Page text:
Dick Fosbury, a civil engineering student who astounded his colleagues, charmed sports fans, and created a revolution in competitive high jumping with his backward leaps, died on Sunday in a nursing facility in Salt Lake City. He was 76.
Ray Schulte, Fosbury’s agent, made the announcement in a statement that the Olympic gold medalist from 1968 had passed away early on Sunday morning due to lymphoma.
After a brief battle with a recurrence of cancer, Dick Fosbury passed away peacefully in his sleep early on Sunday morning, according to the statement made by Schulte. “It is with a very heavy heart that I have to release the news that longtime friend and client Dick Fosbury passed away,” Schulte said.
Fosbury Flop: The Game Changer
The “Fosbury Flop” was Fosbury’s signature jumping style, and it was largely responsible for his rise to popularity.
After getting off to a running start at a high bar, he launched himself backward first, appeared to float in midair for a moment while remaining parallel to the ground, then fell roughly on the back of his neck.
The process has been likened to a dead body being dragged through the streets and thrown out a window. Many people who were there thought that Fosbury’s flopping was somewhere in the middle of being a physical achievement and a joke.
It reminded them of Fred Astaire dancing on the roof. At the 1968 Summer Olympics in Mexico City, the crowd oohed, aahed, and laughed witnessing Fosbury participate.
Richard Douglas Fosbury was brought into this world on March 6, 1947, in the city of Portland, Oregon. His mother, Helen (Childers) Fosbury, was a concert pianist and also worked as an administrative assistant.
His father, Doug, was a logging truck driver. He was raised in the city of Medford, which is located in southern Oregon.
In the years that followed, he frequently commented that at the beginning of his high jump career, when he was still in high school, he was the worst jumper in his school, in the school’s conference, and in the state of Oregon as a whole.
It is clear that he was not even a talented athlete, as he was not selected for either the football or the basketball teams at his school.
Changing The Future Of the High Jump
In the beginning, he would perform the high jump using the Straddle technique. In this method, the athlete dashes towards the bar and then tumbles over into a position that is similar to sitting up, kicking one leg after the other over the top of the obstacle.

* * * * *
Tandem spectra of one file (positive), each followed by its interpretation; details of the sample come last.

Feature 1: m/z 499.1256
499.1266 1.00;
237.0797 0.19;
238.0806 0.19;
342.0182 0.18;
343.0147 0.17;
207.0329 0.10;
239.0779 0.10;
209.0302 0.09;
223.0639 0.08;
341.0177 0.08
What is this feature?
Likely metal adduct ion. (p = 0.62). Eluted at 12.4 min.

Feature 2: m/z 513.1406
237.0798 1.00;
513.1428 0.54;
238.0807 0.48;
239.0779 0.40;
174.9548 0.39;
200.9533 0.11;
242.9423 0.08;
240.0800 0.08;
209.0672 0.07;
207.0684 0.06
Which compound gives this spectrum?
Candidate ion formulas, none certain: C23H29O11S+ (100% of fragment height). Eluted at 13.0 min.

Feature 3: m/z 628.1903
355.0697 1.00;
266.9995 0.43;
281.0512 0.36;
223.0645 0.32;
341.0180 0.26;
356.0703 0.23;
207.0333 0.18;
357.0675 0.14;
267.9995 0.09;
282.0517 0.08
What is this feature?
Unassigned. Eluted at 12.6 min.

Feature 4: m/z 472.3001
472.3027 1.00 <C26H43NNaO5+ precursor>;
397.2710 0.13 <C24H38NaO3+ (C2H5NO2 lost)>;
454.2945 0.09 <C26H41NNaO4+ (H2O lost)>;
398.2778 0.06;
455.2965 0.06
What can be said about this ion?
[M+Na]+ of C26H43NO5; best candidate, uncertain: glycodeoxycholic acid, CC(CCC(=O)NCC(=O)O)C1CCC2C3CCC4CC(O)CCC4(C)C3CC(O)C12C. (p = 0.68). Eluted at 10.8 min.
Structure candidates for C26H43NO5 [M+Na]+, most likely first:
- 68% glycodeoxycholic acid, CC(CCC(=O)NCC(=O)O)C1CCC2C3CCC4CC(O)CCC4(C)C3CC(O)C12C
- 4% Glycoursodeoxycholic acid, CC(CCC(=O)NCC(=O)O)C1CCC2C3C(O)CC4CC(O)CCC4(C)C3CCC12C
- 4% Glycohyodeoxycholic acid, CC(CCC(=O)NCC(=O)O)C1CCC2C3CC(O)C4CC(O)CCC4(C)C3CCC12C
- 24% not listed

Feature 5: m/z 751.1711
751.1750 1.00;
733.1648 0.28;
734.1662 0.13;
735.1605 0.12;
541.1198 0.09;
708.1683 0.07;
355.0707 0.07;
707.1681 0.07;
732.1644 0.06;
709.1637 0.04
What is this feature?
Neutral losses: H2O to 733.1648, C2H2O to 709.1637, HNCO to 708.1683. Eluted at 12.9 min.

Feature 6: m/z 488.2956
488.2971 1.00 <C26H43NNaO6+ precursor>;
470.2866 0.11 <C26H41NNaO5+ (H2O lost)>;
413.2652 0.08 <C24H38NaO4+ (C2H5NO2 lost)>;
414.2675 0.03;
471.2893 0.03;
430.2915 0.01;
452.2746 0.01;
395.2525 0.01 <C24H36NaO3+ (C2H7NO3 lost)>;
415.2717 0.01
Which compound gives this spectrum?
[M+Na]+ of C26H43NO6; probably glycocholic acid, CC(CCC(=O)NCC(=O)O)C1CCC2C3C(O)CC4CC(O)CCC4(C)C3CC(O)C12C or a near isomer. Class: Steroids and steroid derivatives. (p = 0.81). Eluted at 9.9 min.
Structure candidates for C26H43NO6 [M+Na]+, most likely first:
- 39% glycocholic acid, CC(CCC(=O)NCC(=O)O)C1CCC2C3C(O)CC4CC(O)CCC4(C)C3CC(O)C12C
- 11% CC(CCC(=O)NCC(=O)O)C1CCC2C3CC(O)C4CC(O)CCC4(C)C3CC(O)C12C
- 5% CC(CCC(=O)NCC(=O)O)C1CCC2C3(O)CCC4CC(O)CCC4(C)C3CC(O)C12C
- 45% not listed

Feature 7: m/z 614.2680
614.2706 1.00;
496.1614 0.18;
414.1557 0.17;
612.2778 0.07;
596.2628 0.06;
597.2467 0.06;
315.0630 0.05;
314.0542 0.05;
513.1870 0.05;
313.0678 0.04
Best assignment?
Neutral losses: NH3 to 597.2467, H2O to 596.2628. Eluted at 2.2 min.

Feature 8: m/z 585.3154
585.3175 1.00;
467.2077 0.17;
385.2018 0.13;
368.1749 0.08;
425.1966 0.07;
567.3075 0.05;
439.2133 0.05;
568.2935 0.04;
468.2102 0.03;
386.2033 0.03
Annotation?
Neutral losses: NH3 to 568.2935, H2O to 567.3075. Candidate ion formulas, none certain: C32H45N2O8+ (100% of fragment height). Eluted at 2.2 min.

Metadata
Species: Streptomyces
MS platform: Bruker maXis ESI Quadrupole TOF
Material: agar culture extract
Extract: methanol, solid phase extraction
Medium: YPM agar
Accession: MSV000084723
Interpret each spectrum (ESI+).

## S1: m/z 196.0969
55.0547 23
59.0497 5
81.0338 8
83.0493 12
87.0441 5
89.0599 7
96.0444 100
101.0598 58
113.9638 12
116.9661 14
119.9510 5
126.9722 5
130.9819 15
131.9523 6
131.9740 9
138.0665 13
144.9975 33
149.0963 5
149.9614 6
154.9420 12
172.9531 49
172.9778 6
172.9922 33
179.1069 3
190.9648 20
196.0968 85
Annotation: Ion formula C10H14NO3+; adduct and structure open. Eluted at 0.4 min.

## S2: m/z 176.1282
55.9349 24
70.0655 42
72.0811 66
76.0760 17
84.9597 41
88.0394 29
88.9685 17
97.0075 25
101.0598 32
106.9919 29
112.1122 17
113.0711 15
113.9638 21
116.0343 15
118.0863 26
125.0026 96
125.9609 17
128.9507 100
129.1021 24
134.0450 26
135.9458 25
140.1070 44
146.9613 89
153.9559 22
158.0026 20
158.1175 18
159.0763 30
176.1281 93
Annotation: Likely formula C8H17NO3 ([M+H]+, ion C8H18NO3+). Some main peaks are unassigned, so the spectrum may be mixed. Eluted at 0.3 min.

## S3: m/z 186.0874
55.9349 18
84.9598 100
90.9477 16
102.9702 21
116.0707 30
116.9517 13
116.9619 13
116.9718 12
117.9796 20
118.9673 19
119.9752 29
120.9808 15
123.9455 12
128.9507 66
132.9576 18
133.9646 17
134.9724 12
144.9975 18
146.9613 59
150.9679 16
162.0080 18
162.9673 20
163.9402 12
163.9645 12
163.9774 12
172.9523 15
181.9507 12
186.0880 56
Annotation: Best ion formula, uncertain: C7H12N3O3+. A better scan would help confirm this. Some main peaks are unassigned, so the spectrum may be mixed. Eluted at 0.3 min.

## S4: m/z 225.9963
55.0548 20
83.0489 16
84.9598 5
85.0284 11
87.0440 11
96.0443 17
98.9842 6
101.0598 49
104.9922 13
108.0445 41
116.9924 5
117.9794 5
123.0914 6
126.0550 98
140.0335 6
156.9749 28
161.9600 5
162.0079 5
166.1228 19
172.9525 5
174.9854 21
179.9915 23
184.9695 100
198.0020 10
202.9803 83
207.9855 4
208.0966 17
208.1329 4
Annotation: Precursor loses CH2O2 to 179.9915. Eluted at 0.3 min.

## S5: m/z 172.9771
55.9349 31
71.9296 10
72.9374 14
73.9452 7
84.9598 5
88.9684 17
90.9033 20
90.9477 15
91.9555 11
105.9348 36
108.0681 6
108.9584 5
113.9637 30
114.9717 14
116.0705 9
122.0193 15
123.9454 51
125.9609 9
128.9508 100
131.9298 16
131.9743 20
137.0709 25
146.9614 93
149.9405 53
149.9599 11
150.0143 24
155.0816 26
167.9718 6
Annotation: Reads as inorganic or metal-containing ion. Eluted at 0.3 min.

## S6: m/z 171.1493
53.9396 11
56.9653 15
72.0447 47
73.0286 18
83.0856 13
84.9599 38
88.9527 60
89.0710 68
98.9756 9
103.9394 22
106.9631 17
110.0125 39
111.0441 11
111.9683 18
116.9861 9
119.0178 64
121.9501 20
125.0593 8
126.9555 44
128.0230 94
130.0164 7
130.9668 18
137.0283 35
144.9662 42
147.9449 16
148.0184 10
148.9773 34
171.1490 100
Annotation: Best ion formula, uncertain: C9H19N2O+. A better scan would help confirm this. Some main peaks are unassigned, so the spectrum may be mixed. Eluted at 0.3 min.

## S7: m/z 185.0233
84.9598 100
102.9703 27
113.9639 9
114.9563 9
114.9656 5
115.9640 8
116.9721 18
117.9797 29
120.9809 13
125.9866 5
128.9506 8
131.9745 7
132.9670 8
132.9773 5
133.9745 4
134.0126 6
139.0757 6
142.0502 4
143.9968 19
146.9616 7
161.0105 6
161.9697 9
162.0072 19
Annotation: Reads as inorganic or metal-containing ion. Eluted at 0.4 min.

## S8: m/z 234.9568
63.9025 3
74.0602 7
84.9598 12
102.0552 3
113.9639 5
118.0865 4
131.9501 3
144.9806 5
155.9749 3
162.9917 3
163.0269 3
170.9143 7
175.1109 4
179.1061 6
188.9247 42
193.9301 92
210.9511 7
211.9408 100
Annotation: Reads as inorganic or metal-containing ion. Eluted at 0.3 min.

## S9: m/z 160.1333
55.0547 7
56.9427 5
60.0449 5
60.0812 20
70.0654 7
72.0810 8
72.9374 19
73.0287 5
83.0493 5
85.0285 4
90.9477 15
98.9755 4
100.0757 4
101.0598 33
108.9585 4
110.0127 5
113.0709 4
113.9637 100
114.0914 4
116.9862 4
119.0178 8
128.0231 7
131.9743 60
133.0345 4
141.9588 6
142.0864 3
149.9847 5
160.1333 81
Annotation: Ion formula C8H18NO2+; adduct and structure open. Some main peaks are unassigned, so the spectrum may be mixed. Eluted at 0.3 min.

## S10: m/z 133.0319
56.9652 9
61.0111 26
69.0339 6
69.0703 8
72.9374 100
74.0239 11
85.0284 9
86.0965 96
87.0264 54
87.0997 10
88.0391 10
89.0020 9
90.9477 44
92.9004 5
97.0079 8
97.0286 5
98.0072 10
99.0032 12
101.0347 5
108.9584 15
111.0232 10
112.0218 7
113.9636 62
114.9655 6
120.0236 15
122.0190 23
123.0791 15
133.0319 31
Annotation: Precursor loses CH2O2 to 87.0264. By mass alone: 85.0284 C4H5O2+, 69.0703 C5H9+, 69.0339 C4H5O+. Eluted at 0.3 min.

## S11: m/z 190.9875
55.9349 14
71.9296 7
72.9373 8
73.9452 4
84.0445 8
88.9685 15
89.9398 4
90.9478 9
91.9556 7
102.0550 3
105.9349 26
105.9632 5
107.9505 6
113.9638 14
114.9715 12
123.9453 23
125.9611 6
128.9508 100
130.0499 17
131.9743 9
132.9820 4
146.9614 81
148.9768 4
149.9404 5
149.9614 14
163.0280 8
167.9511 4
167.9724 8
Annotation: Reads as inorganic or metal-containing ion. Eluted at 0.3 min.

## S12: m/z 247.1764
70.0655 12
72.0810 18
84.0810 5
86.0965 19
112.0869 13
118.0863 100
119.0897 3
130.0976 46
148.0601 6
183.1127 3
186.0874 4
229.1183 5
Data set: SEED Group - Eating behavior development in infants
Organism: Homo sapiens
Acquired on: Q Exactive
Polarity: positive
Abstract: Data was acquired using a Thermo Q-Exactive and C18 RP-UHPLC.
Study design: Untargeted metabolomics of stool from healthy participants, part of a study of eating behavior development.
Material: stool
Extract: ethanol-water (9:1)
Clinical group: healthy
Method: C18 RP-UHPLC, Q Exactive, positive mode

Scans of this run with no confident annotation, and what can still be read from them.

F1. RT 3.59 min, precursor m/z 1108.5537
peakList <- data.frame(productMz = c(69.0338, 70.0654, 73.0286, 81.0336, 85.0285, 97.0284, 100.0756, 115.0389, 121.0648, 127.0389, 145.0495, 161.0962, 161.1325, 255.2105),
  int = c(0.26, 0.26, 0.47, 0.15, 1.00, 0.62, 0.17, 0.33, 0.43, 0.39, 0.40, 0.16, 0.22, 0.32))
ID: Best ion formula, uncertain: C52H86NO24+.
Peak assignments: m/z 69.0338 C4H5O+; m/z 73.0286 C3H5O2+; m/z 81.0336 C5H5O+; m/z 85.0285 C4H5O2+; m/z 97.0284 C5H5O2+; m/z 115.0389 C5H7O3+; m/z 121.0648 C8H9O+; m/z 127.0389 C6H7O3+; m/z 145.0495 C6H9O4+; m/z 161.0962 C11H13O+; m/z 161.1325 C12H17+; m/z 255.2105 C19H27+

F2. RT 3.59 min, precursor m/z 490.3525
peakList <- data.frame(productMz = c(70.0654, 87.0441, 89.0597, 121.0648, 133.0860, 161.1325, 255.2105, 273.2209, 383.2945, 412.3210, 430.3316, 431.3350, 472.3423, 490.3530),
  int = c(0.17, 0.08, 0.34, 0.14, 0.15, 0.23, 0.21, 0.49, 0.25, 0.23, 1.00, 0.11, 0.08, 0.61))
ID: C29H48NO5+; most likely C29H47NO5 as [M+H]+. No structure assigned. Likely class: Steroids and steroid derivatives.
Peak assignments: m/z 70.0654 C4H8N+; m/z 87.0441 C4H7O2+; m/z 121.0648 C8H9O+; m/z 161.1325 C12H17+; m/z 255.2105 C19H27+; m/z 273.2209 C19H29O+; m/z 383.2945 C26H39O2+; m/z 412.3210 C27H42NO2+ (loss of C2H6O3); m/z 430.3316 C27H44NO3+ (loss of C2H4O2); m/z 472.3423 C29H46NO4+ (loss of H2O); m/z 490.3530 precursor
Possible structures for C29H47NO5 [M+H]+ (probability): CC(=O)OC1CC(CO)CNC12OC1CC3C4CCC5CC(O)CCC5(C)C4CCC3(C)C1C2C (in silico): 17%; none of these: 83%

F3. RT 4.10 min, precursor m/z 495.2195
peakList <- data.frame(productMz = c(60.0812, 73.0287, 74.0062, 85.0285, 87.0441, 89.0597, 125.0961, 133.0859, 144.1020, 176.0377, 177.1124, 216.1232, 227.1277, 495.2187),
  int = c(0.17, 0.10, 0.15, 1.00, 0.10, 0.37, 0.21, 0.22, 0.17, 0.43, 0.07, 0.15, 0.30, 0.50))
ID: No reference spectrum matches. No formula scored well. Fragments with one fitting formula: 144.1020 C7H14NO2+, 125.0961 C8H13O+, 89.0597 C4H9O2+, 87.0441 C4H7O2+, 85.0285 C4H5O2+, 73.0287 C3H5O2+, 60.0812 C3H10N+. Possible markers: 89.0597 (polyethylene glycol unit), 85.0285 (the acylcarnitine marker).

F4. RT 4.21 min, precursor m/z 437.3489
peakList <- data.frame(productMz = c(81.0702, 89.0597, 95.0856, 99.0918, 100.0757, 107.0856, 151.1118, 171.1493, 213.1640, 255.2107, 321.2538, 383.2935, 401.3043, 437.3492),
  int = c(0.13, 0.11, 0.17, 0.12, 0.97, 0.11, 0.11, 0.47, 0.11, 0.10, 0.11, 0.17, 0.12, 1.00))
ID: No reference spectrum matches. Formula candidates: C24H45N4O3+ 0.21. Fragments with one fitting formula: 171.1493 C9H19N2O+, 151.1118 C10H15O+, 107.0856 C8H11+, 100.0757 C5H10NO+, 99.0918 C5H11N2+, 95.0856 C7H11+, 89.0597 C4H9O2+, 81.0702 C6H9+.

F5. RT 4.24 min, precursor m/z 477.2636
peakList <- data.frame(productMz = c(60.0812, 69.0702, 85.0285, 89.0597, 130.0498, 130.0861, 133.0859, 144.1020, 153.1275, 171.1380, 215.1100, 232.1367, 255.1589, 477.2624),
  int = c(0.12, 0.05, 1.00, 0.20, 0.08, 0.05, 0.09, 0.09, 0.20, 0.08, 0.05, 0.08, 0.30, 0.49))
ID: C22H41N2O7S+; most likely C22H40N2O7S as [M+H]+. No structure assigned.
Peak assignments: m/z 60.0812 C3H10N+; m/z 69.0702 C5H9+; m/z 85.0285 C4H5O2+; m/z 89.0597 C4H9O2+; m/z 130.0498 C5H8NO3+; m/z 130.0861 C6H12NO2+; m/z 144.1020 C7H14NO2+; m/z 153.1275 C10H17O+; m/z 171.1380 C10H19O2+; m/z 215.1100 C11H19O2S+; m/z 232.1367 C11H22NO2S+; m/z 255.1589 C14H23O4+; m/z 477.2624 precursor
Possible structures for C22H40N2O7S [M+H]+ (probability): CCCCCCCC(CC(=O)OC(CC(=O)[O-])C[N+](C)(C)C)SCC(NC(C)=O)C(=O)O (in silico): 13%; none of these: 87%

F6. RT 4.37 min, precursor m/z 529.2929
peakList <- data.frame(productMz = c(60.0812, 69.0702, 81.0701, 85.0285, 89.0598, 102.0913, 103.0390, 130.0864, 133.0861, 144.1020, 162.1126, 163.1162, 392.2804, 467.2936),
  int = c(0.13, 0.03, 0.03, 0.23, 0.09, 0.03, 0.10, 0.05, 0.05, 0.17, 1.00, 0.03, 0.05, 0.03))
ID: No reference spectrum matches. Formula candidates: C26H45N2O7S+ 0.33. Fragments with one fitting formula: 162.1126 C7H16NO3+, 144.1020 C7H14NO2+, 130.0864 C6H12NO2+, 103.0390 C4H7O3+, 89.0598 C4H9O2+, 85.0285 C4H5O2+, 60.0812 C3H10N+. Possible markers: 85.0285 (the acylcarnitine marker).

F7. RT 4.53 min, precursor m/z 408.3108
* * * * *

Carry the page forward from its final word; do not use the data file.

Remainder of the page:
Fosbury was feeling particularly determined one day and decided to test out a new strategy by attempting to clear the bars with his hips. The Flip started flowing naturally to him after a while.
The coaches did not have as much faith in their players’ abilities. They would either check the rule book to see if it was allowed, warn him that he could injure himself by attempting it, or just explain that it was not a winning strategy.
Fosbury did not take the suggestion into consideration. In just his senior year of high school, he improved his personal best by an entire foot. He increased the amount of work he put in at practice and uncovered a new interest in the sport.
It was not just Fosbury’s physical appearance that set him out as an unusual athlete. He was wearing running shoes that did not go together.
He possessed the arm strength of a chess grandmaster. Before beginning his approach run, he rocked back and forth, squeezing and releasing his hands in preparation.
In 1972, he received a bachelor’s degree in civil engineering from Oregon State University, where he had previously studied. He settled in Idaho, where he established an engineering firm after making the move there.
Among his responsibilities was the planning and construction of bicycle routes and running trails. In the end, he worked his way up to become a member of the Blaine County Commission in Idaho.
He also maintained involvement in sports, serving as a vice president of the United States Olympic and Paralympic Association and teaching the high jump around the world.